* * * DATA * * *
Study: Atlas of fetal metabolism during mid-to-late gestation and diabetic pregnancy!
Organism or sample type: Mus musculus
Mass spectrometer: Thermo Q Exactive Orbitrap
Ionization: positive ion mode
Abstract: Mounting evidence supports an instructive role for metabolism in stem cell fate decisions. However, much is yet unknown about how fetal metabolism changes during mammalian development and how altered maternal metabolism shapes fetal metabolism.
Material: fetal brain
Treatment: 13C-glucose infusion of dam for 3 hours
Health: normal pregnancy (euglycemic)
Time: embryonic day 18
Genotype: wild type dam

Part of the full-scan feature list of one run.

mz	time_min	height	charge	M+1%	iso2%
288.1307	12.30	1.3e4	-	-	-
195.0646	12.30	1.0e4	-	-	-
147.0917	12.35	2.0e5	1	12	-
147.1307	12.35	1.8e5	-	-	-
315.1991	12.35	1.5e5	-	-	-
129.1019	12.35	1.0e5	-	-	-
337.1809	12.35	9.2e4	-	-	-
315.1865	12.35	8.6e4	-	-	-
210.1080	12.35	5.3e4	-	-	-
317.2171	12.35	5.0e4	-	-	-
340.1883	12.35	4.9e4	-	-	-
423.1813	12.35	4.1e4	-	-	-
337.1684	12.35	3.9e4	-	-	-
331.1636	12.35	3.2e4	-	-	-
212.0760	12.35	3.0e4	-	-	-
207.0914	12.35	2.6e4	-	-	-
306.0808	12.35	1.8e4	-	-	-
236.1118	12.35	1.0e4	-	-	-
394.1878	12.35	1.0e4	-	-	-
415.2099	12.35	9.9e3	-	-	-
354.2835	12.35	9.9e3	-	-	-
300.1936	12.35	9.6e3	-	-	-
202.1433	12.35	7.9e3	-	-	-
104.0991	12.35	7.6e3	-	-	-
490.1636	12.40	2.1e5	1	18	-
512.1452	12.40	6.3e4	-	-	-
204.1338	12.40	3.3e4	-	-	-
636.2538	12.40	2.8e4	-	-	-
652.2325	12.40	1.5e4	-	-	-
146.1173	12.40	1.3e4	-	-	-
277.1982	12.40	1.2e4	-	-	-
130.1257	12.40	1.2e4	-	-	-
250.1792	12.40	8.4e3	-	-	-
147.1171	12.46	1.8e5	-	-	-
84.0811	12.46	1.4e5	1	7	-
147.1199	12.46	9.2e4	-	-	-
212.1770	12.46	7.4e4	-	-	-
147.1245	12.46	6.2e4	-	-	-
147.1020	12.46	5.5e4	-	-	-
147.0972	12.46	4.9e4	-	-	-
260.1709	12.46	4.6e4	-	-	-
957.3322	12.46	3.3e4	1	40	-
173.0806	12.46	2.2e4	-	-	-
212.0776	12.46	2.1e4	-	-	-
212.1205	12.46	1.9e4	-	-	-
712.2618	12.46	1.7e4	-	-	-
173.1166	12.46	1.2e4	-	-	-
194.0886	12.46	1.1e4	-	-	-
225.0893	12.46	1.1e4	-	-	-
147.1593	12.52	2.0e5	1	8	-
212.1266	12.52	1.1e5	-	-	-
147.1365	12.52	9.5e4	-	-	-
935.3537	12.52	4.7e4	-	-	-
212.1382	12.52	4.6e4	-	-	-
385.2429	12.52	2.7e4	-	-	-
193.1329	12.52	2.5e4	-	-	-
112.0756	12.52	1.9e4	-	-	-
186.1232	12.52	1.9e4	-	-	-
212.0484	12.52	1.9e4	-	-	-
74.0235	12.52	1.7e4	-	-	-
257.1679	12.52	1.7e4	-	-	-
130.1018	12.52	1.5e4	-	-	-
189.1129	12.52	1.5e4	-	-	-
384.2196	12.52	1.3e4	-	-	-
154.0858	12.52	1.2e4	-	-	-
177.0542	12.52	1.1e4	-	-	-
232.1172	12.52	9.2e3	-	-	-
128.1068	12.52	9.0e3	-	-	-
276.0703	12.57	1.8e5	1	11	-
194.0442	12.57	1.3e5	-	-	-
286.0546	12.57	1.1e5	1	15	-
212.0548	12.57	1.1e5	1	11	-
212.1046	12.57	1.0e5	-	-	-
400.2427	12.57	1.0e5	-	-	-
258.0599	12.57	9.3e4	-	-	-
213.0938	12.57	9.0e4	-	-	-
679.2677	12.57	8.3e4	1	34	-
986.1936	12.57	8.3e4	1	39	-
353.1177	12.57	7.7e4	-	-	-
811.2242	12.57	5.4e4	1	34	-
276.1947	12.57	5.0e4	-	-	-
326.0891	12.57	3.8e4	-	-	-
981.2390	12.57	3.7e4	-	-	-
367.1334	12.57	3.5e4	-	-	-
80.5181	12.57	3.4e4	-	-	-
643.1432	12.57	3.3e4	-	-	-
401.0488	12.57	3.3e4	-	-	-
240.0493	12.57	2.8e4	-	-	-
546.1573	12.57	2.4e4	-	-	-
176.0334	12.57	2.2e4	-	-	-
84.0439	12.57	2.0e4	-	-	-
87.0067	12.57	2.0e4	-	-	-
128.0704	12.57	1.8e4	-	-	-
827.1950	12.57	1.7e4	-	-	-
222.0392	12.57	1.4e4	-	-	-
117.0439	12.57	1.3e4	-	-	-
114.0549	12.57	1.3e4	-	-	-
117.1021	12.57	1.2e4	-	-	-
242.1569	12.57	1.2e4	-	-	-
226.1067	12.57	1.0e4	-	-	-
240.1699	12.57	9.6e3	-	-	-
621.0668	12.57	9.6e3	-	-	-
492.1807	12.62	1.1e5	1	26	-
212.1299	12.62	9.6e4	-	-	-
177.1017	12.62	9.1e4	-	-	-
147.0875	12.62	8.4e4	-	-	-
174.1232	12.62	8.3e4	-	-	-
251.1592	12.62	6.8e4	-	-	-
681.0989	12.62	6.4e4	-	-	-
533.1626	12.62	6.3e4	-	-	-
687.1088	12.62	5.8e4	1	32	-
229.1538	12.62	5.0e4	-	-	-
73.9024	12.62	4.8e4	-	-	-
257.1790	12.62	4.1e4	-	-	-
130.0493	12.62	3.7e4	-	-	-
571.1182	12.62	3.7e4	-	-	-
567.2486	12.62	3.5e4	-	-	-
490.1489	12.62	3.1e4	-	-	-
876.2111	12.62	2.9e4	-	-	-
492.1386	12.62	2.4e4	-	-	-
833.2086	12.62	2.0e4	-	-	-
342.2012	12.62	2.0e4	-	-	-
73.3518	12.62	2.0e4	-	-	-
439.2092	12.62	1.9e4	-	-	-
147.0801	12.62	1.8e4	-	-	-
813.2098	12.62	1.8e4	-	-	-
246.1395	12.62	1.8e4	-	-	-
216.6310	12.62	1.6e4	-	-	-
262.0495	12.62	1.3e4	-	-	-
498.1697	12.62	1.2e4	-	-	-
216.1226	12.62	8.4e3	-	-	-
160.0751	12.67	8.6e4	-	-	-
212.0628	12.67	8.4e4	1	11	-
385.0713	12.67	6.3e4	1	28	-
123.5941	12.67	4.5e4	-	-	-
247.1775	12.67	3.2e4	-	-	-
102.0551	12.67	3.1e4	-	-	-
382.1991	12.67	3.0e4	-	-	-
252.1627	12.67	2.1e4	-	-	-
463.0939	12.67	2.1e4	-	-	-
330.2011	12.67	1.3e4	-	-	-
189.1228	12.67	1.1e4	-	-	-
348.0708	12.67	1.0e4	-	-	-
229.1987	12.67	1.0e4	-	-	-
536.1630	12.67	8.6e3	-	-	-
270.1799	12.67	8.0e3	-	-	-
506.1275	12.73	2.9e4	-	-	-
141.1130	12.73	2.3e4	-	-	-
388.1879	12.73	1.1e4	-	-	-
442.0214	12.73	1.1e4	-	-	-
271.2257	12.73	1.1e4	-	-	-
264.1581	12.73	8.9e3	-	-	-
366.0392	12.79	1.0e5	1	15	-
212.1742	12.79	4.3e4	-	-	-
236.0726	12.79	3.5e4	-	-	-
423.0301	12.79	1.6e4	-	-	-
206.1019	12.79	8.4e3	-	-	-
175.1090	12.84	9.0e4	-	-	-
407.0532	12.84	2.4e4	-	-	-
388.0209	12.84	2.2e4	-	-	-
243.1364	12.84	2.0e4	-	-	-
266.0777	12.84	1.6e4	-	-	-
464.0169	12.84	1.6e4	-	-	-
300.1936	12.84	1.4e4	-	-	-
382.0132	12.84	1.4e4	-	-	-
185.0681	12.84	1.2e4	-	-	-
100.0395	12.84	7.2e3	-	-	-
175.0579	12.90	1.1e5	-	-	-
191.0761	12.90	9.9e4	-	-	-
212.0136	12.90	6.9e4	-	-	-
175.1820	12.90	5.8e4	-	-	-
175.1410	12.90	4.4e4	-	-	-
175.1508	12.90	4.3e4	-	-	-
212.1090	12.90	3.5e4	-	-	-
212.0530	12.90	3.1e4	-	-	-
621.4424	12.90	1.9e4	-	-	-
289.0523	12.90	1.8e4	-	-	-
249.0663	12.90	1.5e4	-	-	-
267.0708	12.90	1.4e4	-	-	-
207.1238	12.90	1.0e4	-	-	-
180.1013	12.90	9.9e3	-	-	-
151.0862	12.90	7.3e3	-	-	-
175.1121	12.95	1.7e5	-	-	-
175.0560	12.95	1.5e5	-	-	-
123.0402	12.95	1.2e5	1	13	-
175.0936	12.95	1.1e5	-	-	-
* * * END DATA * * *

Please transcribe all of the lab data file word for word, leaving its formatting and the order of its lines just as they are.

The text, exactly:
Study: Atlas of fetal metabolism during mid-to-late gestation and diabetic pregnancy!
Organism or sample type: Mus musculus
Mass spectrometer: Thermo Q Exactive Orbitrap
Ionization: positive ion mode
Abstract: Mounting evidence supports an instructive role for metabolism in stem cell fate decisions. However, much is yet unknown about how fetal metabolism changes during mammalian development and how altered maternal metabolism shapes fetal metabolism.
Material: fetal brain
Treatment: 13C-glucose infusion of dam for 3 hours
Health: normal pregnancy (euglycemic)
Time: embryonic day 18
Genotype: wild type dam

Part of the full-scan feature list of one run.

mz	time_min	height	charge	M+1%	iso2%
288.1307	12.30	1.3e4	-	-	-
195.0646	12.30	1.0e4	-	-	-
147.0917	12.35	2.0e5	1	12	-
147.1307	12.35	1.8e5	-	-	-
315.1991	12.35	1.5e5	-	-	-
129.1019	12.35	1.0e5	-	-	-
337.1809	12.35	9.2e4	-	-	-
315.1865	12.35	8.6e4	-	-	-
210.1080	12.35	5.3e4	-	-	-
317.2171	12.35	5.0e4	-	-	-
340.1883	12.35	4.9e4	-	-	-
423.1813	12.35	4.1e4	-	-	-
337.1684	12.35	3.9e4	-	-	-
331.1636	12.35	3.2e4	-	-	-
212.0760	12.35	3.0e4	-	-	-
207.0914	12.35	2.6e4	-	-	-
306.0808	12.35	1.8e4	-	-	-
236.1118	12.35	1.0e4	-	-	-
394.1878	12.35	1.0e4	-	-	-
415.2099	12.35	9.9e3	-	-	-
354.2835	12.35	9.9e3	-	-	-
300.1936	12.35	9.6e3	-	-	-
202.1433	12.35	7.9e3	-	-	-
104.0991	12.35	7.6e3	-	-	-
490.1636	12.40	2.1e5	1	18	-
512.1452	12.40	6.3e4	-	-	-
204.1338	12.40	3.3e4	-	-	-
636.2538	12.40	2.8e4	-	-	-
652.2325	12.40	1.5e4	-	-	-
146.1173	12.40	1.3e4	-	-	-
277.1982	12.40	1.2e4	-	-	-
130.1257	12.40	1.2e4	-	-	-
250.1792	12.40	8.4e3	-	-	-
147.1171	12.46	1.8e5	-	-	-
84.0811	12.46	1.4e5	1	7	-
147.1199	12.46	9.2e4	-	-	-
212.1770	12.46	7.4e4	-	-	-
147.1245	12.46	6.2e4	-	-	-
147.1020	12.46	5.5e4	-	-	-
147.0972	12.46	4.9e4	-	-	-
260.1709	12.46	4.6e4	-	-	-
957.3322	12.46	3.3e4	1	40	-
173.0806	12.46	2.2e4	-	-	-
212.0776	12.46	2.1e4	-	-	-
212.1205	12.46	1.9e4	-	-	-
712.2618	12.46	1.7e4	-	-	-
173.1166	12.46	1.2e4	-	-	-
194.0886	12.46	1.1e4	-	-	-
225.0893	12.46	1.1e4	-	-	-
147.1593	12.52	2.0e5	1	8	-
212.1266	12.52	1.1e5	-	-	-
147.1365	12.52	9.5e4	-	-	-
935.3537	12.52	4.7e4	-	-	-
212.1382	12.52	4.6e4	-	-	-
385.2429	12.52	2.7e4	-	-	-
193.1329	12.52	2.5e4	-	-	-
112.0756	12.52	1.9e4	-	-	-
186.1232	12.52	1.9e4	-	-	-
212.0484	12.52	1.9e4	-	-	-
74.0235	12.52	1.7e4	-	-	-
257.1679	12.52	1.7e4	-	-	-
130.1018	12.52	1.5e4	-	-	-
189.1129	12.52	1.5e4	-	-	-
384.2196	12.52	1.3e4	-	-	-
154.0858	12.52	1.2e4	-	-	-
177.0542	12.52	1.1e4	-	-	-
232.1172	12.52	9.2e3	-	-	-
128.1068	12.52	9.0e3	-	-	-
276.0703	12.57	1.8e5	1	11	-
194.0442	12.57	1.3e5	-	-	-
286.0546	12.57	1.1e5	1	15	-
212.0548	12.57	1.1e5	1	11	-
212.1046	12.57	1.0e5	-	-	-
400.2427	12.57	1.0e5	-	-	-
258.0599	12.57	9.3e4	-	-	-
213.0938	12.57	9.0e4	-	-	-
679.2677	12.57	8.3e4	1	34	-
986.1936	12.57	8.3e4	1	39	-
353.1177	12.57	7.7e4	-	-	-
811.2242	12.57	5.4e4	1	34	-
276.1947	12.57	5.0e4	-	-	-
326.0891	12.57	3.8e4	-	-	-
981.2390	12.57	3.7e4	-	-	-
367.1334	12.57	3.5e4	-	-	-
80.5181	12.57	3.4e4	-	-	-
643.1432	12.57	3.3e4	-	-	-
401.0488	12.57	3.3e4	-	-	-
240.0493	12.57	2.8e4	-	-	-
546.1573	12.57	2.4e4	-	-	-
176.0334	12.57	2.2e4	-	-	-
84.0439	12.57	2.0e4	-	-	-
87.0067	12.57	2.0e4	-	-	-
128.0704	12.57	1.8e4	-	-	-
827.1950	12.57	1.7e4	-	-	-
222.0392	12.57	1.4e4	-	-	-
117.0439	12.57	1.3e4	-	-	-
114.0549	12.57	1.3e4	-	-	-
117.1021	12.57	1.2e4	-	-	-
242.1569	12.57	1.2e4	-	-	-
226.1067	12.57	1.0e4	-	-	-
240.1699	12.57	9.6e3	-	-	-
621.0668	12.57	9.6e3	-	-	-
492.1807	12.62	1.1e5	1	26	-
212.1299	12.62	9.6e4	-	-	-
177.1017	12.62	9.1e4	-	-	-
147.0875	12.62	8.4e4	-	-	-
174.1232	12.62	8.3e4	-	-	-
251.1592	12.62	6.8e4	-	-	-
681.0989	12.62	6.4e4	-	-	-
533.1626	12.62	6.3e4	-	-	-
687.1088	12.62	5.8e4	1	32	-
229.1538	12.62	5.0e4	-	-	-
73.9024	12.62	4.8e4	-	-	-
257.1790	12.62	4.1e4	-	-	-
130.0493	12.62	3.7e4	-	-	-
571.1182	12.62	3.7e4	-	-	-
567.2486	12.62	3.5e4	-	-	-
490.1489	12.62	3.1e4	-	-	-
876.2111	12.62	2.9e4	-	-	-
492.1386	12.62	2.4e4	-	-	-
833.2086	12.62	2.0e4	-	-	-
342.2012	12.62	2.0e4	-	-	-
73.3518	12.62	2.0e4	-	-	-
439.2092	12.62	1.9e4	-	-	-
147.0801	12.62	1.8e4	-	-	-
813.2098	12.62	1.8e4	-	-	-
246.1395	12.62	1.8e4	-	-	-
216.6310	12.62	1.6e4	-	-	-
262.0495	12.62	1.3e4	-	-	-
498.1697	12.62	1.2e4	-	-	-
216.1226	12.62	8.4e3	-	-	-
160.0751	12.67	8.6e4	-	-	-
212.0628	12.67	8.4e4	1	11	-
385.0713	12.67	6.3e4	1	28	-
123.5941	12.67	4.5e4	-	-	-
247.1775	12.67	3.2e4	-	-	-
102.0551	12.67	3.1e4	-	-	-
382.1991	12.67	3.0e4	-	-	-
252.1627	12.67	2.1e4	-	-	-
463.0939	12.67	2.1e4	-	-	-
330.2011	12.67	1.3e4	-	-	-
189.1228	12.67	1.1e4	-	-	-
348.0708	12.67	1.0e4	-	-	-
229.1987	12.67	1.0e4	-	-	-
536.1630	12.67	8.6e3	-	-	-
270.1799	12.67	8.0e3	-	-	-
506.1275	12.73	2.9e4	-	-	-
141.1130	12.73	2.3e4	-	-	-
388.1879	12.73	1.1e4	-	-	-
442.0214	12.73	1.1e4	-	-	-
271.2257	12.73	1.1e4	-	-	-
264.1581	12.73	8.9e3	-	-	-
366.0392	12.79	1.0e5	1	15	-
212.1742	12.79	4.3e4	-	-	-
236.0726	12.79	3.5e4	-	-	-
423.0301	12.79	1.6e4	-	-	-
206.1019	12.79	8.4e3	-	-	-
175.1090	12.84	9.0e4	-	-	-
407.0532	12.84	2.4e4	-	-	-
388.0209	12.84	2.2e4	-	-	-
243.1364	12.84	2.0e4	-	-	-
266.0777	12.84	1.6e4	-	-	-
464.0169	12.84	1.6e4	-	-	-
300.1936	12.84	1.4e4	-	-	-
382.0132	12.84	1.4e4	-	-	-
185.0681	12.84	1.2e4	-	-	-
100.0395	12.84	7.2e3	-	-	-
175.0579	12.90	1.1e5	-	-	-
191.0761	12.90	9.9e4	-	-	-
212.0136	12.90	6.9e4	-	-	-
175.1820	12.90	5.8e4	-	-	-
175.1410	12.90	4.4e4	-	-	-
175.1508	12.90	4.3e4	-	-	-
212.1090	12.90	3.5e4	-	-	-
212.0530	12.90	3.1e4	-	-	-
621.4424	12.90	1.9e4	-	-	-
289.0523	12.90	1.8e4	-	-	-
249.0663	12.90	1.5e4	-	-	-
267.0708	12.90	1.4e4	-	-	-
207.1238	12.90	1.0e4	-	-	-
180.1013	12.90	9.9e3	-	-	-
151.0862	12.90	7.3e3	-	-	-
175.1121	12.95	1.7e5	-	-	-
175.0560	12.95	1.5e5	-	-	-
123.0402	12.95	1.2e5	1	13	-
175.0936	12.95	1.1e5	-	-	-